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Velamentous Cord Insertion and Related Malpractice Cases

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A beautiful souvenir from birth is the belly button. It is a reminder that the mother-child connection is vital to life when the fetus receives nourishment through the umbilical cord. Optimally, the umbilical cord runs from the placenta’s center to the fetus’s belly, bringing nutrients to the fetus while sending waste out. However, problems arise when the cord does not attach properly. Improper placement or insertion of the umbilical cord can result in complications threatening the baby’s life.

Understanding Abnormal Cord Insertion

When a physician becomes aware that improper cord insertion may complicate pregnancy, they carefully monitor the cord during the pregnancy to be prepared for possible complications at birth. The degree of concern depends on where the umbilical cord inserts into the placenta. Two abnormal cord insertions are marginal and velamentous. Marginal cord insertion is an umbilical cord attached to the side instead of the center of the placenta. The center provides the strongest attachment. A side attachment threatens to affect the growth of the placenta, endangering the fetus and potentially causing severe complications.

Though velamentous cord insertions are a smaller percentage of all abnormal cord insertions, much lower than marginal cord insertions, they are the most life-threatening. Velamentous cord insertion occurs when the umbilical cord inserts into the amniotic sac on its way to the placenta. The amniotic sac holds the fetus. As such, the condition causes exposure of an unprotected section of blood vessels before they connect inside the umbilical cord. The umbilical cord produces Wharton’s jelly to protect the cord’s blood vessels from bending and interrupting the flow of oxygen and nutrients to the fetus.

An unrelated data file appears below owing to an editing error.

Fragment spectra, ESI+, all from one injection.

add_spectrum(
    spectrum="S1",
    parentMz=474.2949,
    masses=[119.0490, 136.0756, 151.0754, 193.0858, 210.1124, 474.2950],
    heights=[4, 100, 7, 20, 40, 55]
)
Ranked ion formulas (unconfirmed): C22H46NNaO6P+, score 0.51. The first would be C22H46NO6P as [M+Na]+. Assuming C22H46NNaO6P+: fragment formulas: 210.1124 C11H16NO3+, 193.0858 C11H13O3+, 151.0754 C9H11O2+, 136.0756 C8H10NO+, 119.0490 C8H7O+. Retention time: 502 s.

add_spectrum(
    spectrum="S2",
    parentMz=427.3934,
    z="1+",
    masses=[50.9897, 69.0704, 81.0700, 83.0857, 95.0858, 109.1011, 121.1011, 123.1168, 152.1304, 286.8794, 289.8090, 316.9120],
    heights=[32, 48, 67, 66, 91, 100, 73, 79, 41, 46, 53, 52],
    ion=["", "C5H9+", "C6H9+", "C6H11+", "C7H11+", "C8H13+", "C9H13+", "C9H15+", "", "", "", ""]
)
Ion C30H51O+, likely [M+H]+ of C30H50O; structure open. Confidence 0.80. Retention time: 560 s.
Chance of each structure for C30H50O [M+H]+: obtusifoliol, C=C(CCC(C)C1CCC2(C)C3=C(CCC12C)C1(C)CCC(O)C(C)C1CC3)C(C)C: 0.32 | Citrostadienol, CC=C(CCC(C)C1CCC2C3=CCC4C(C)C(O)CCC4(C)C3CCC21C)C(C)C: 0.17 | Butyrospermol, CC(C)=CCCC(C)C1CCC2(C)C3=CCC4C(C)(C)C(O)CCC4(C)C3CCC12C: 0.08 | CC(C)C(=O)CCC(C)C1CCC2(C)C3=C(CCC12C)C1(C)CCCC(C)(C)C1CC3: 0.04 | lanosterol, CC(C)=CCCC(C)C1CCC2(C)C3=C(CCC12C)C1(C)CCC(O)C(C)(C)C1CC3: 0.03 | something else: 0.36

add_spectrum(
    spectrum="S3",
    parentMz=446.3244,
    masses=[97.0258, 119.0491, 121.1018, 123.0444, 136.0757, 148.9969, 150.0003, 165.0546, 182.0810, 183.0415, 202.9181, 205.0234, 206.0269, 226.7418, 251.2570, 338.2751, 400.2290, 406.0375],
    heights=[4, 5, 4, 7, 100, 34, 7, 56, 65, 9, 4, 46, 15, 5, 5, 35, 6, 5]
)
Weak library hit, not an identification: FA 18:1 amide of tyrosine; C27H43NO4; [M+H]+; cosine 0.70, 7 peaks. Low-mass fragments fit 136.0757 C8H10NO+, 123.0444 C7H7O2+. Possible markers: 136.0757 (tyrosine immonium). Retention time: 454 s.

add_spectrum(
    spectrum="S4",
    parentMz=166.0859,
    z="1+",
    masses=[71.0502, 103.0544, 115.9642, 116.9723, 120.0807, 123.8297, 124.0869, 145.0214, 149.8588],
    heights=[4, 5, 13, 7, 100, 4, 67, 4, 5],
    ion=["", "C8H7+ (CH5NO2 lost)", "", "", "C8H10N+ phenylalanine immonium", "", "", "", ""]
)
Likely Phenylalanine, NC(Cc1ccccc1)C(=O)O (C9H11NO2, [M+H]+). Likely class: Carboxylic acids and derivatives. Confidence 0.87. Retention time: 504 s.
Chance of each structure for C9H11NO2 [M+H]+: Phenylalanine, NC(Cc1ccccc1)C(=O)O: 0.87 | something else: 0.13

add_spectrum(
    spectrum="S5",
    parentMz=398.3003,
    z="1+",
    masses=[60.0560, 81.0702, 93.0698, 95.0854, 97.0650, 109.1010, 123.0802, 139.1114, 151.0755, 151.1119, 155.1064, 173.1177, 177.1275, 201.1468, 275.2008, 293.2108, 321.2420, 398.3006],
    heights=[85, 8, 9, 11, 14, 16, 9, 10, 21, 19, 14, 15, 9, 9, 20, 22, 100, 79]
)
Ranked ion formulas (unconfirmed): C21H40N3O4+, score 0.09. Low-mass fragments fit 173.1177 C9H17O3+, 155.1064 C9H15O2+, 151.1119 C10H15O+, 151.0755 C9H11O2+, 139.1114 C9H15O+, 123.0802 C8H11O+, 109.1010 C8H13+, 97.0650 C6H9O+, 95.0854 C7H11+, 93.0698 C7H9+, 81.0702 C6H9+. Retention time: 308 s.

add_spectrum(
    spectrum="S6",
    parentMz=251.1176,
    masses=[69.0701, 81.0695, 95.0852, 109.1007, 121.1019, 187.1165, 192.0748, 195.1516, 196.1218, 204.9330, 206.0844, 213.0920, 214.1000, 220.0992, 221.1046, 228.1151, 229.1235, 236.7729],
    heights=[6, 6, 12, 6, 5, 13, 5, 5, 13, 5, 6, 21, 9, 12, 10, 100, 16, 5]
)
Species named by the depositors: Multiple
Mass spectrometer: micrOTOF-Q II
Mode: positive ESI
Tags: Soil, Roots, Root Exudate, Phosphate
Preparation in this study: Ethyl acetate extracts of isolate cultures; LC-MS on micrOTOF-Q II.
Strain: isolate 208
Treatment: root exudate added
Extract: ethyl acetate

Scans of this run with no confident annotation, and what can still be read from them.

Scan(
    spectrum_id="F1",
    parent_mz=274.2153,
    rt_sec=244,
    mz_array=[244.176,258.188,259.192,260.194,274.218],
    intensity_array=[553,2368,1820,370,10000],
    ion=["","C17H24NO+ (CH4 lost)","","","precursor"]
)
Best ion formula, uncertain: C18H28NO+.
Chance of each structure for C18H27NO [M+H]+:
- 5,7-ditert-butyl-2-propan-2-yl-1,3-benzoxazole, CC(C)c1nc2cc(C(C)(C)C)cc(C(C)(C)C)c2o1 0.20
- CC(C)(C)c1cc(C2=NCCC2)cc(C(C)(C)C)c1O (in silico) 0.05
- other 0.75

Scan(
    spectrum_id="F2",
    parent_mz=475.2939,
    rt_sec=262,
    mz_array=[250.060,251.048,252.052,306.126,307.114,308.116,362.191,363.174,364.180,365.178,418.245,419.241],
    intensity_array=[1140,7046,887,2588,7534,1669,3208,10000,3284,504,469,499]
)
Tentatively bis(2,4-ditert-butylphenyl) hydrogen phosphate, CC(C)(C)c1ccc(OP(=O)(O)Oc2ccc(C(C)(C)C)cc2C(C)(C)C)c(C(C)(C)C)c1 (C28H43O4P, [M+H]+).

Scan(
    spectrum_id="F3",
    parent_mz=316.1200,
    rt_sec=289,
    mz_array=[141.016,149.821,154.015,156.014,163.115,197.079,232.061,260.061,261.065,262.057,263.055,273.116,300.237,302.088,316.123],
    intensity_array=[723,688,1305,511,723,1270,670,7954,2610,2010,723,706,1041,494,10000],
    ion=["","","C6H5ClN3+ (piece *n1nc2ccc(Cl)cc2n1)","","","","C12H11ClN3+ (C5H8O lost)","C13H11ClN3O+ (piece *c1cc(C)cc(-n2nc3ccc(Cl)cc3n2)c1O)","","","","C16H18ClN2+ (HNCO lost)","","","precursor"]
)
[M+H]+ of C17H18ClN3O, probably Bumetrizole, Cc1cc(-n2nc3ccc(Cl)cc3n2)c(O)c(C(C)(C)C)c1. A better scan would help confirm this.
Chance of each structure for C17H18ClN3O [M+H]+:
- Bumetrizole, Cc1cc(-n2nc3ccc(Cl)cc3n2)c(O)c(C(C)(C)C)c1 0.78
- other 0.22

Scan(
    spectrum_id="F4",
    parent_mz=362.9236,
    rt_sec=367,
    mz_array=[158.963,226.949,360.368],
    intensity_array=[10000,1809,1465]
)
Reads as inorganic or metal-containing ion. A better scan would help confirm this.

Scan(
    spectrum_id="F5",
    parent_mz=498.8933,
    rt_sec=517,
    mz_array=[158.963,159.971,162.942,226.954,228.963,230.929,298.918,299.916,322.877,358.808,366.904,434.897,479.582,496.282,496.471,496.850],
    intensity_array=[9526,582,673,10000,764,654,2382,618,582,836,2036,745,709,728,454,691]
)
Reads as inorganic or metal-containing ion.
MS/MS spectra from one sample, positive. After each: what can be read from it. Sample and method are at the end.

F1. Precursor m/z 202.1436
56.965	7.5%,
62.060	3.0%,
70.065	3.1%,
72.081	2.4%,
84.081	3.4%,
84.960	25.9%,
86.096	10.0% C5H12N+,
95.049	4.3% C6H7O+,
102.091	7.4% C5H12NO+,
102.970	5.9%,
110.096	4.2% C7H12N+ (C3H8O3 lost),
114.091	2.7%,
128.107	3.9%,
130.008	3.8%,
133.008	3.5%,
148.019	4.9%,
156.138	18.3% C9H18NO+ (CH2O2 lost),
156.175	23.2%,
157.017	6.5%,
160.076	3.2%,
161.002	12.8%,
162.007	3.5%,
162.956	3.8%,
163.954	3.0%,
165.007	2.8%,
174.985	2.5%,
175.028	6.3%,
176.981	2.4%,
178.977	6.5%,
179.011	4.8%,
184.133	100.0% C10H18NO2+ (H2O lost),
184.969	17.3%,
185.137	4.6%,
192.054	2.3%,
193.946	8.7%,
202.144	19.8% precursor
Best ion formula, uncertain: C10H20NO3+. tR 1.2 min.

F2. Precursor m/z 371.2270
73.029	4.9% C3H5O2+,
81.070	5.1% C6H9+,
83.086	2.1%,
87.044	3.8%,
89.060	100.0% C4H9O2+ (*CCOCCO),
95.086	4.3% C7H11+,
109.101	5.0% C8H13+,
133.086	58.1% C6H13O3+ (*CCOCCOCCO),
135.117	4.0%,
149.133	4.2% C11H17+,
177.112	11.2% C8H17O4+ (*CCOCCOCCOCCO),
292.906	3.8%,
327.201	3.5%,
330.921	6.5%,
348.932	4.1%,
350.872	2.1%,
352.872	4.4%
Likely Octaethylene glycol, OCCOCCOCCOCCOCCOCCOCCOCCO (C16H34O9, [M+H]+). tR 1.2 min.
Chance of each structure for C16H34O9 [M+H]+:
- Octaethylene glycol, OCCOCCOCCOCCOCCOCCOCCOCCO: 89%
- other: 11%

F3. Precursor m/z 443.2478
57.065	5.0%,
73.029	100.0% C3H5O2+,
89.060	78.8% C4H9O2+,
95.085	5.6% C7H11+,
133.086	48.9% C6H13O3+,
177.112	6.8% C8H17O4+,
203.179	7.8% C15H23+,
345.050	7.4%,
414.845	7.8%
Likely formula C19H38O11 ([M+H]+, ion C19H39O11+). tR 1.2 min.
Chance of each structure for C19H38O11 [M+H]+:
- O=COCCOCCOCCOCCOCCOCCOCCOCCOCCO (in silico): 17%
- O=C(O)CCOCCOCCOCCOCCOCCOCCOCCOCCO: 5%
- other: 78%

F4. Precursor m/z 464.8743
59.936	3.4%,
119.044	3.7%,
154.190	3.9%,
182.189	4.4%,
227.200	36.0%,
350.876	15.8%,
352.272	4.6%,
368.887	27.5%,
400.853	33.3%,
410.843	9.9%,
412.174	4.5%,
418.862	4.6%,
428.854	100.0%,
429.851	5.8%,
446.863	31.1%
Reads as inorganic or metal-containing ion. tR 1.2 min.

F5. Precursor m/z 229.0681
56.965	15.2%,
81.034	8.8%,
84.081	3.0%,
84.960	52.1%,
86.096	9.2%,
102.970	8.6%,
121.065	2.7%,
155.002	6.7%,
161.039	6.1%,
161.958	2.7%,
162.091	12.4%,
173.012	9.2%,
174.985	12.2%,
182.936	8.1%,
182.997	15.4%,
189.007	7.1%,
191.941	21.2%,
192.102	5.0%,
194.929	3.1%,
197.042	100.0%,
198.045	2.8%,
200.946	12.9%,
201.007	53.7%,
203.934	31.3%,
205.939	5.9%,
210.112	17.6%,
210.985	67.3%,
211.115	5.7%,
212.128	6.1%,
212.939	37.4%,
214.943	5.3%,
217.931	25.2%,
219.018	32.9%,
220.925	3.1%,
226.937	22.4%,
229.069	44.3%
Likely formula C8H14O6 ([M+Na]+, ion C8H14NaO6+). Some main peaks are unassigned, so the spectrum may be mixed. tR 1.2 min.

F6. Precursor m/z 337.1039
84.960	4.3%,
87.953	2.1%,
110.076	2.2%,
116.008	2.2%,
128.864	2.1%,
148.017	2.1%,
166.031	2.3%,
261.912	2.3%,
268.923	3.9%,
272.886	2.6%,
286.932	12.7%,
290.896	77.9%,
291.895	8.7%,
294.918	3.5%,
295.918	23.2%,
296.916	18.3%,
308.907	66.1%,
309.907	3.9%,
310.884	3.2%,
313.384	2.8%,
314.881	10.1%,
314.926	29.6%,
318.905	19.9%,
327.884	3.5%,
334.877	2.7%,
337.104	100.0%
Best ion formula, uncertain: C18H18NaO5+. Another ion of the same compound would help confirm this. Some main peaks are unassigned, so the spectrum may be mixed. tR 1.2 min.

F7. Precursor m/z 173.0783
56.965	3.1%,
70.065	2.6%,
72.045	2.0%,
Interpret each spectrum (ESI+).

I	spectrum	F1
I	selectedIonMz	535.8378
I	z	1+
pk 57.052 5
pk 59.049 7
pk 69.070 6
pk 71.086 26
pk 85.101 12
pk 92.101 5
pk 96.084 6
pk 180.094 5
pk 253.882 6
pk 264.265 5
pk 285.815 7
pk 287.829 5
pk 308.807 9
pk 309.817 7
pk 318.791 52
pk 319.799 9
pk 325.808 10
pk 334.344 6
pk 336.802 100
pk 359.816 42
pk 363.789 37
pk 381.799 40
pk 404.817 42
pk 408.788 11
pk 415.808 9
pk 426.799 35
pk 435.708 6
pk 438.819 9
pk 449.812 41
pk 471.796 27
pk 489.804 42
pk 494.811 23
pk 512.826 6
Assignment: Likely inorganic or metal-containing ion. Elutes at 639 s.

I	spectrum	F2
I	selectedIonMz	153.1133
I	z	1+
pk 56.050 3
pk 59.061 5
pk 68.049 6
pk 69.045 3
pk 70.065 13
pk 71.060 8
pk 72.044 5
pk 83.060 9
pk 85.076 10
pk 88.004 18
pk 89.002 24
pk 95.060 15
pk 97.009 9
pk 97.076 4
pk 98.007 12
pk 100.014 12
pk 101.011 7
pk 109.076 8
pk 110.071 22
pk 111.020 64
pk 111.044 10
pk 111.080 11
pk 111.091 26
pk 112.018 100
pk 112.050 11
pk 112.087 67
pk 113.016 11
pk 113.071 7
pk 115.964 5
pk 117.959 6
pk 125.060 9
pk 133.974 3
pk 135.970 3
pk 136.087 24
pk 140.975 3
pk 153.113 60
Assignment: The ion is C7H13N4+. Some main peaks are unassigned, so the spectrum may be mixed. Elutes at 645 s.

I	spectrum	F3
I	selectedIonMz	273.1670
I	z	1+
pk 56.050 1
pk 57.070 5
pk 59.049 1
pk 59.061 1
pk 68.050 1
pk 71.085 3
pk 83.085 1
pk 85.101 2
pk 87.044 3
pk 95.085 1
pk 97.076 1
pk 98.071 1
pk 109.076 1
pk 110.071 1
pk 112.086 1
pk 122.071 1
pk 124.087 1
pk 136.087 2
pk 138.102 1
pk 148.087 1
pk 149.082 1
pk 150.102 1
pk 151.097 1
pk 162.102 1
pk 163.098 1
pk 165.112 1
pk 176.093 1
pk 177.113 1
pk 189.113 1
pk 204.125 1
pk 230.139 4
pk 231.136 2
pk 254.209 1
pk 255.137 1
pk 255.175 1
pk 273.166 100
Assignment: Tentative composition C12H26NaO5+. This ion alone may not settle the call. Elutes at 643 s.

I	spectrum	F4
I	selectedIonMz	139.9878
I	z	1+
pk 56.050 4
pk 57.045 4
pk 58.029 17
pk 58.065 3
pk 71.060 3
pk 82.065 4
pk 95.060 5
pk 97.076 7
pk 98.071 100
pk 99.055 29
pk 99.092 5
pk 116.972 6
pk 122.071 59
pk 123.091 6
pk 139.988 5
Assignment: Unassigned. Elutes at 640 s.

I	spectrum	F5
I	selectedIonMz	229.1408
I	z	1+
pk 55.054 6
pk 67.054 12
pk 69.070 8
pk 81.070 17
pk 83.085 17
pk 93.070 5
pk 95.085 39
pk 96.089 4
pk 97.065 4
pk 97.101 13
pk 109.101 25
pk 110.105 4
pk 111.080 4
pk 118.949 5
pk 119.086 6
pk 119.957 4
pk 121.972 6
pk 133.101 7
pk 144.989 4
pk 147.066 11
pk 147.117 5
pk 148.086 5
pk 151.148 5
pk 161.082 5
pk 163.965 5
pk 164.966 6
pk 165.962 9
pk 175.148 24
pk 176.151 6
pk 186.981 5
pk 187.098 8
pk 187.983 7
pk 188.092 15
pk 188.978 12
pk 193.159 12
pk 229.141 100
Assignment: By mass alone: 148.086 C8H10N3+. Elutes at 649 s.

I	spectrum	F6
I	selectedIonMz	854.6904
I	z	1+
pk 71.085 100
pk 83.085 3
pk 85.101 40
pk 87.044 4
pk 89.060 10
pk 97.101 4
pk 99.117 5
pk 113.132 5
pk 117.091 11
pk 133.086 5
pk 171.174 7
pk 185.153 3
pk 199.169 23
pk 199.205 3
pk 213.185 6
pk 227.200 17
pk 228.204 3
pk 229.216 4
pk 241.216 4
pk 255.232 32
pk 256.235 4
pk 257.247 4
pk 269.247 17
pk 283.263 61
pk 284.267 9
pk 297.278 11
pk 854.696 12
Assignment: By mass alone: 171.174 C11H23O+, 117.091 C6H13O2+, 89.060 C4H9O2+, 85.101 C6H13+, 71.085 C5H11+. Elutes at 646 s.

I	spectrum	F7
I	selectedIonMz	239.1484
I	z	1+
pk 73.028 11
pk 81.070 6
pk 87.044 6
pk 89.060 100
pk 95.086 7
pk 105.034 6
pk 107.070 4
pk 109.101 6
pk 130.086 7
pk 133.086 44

Another abnormal cord insertion, eccentric cord insertion, occurs when the cord inserts a smaller distance from the center, off to the side, like marginal cord insertion. Eccentric cord insertions are not as grave of a concern, but doctors monitor the condition when they find it. On the other hand, marginal and velamentous insertions are more serious, with the latter being the more serious of the abnormal cord insertion types.

Abnormal Cord Insertion Risks and Causes

Though the exact causes of abnormal cord insertion may be a mystery, scientific studies associate twin or multiple births after fertility treatment and umbilical cord defects with higher incidences of the condition. Risk factors for the condition also include maternal smoking, diabetes, and advanced age. However, the condition may arise during normal pregnancy development when the placenta moves to a more hospitable site within the uterus and the cord inserts incorrectly.

What are the Possible Consequences of Abnormal Umbilical Cord Insertion?

The umbilical cord is the channel for vital nutrient and waste exchange between the growing fetus and its mother. The placenta, located in the uterus, is where the exchange of nutrients to the fetus and wastes to the mother occurs via the umbilical cord’s two arteries and one blood vessel. An abnormal placenta disrupts that vital exchange, potentially leading to premature birth, oxygen deprivation, stunted fetal growth, stillbirth, and a cesarean section. It can also cause blood clots, placental abruption, and preeclampsia, requiring cesarean births. Thus, abnormal cord insertion is dangerous. Although marginal cord insertion can right itself as the fetus develops, a graver concern arises when velamentous cord insertion develops.

The Most Dangerous Problem Associated with Velamentous Cord Insertion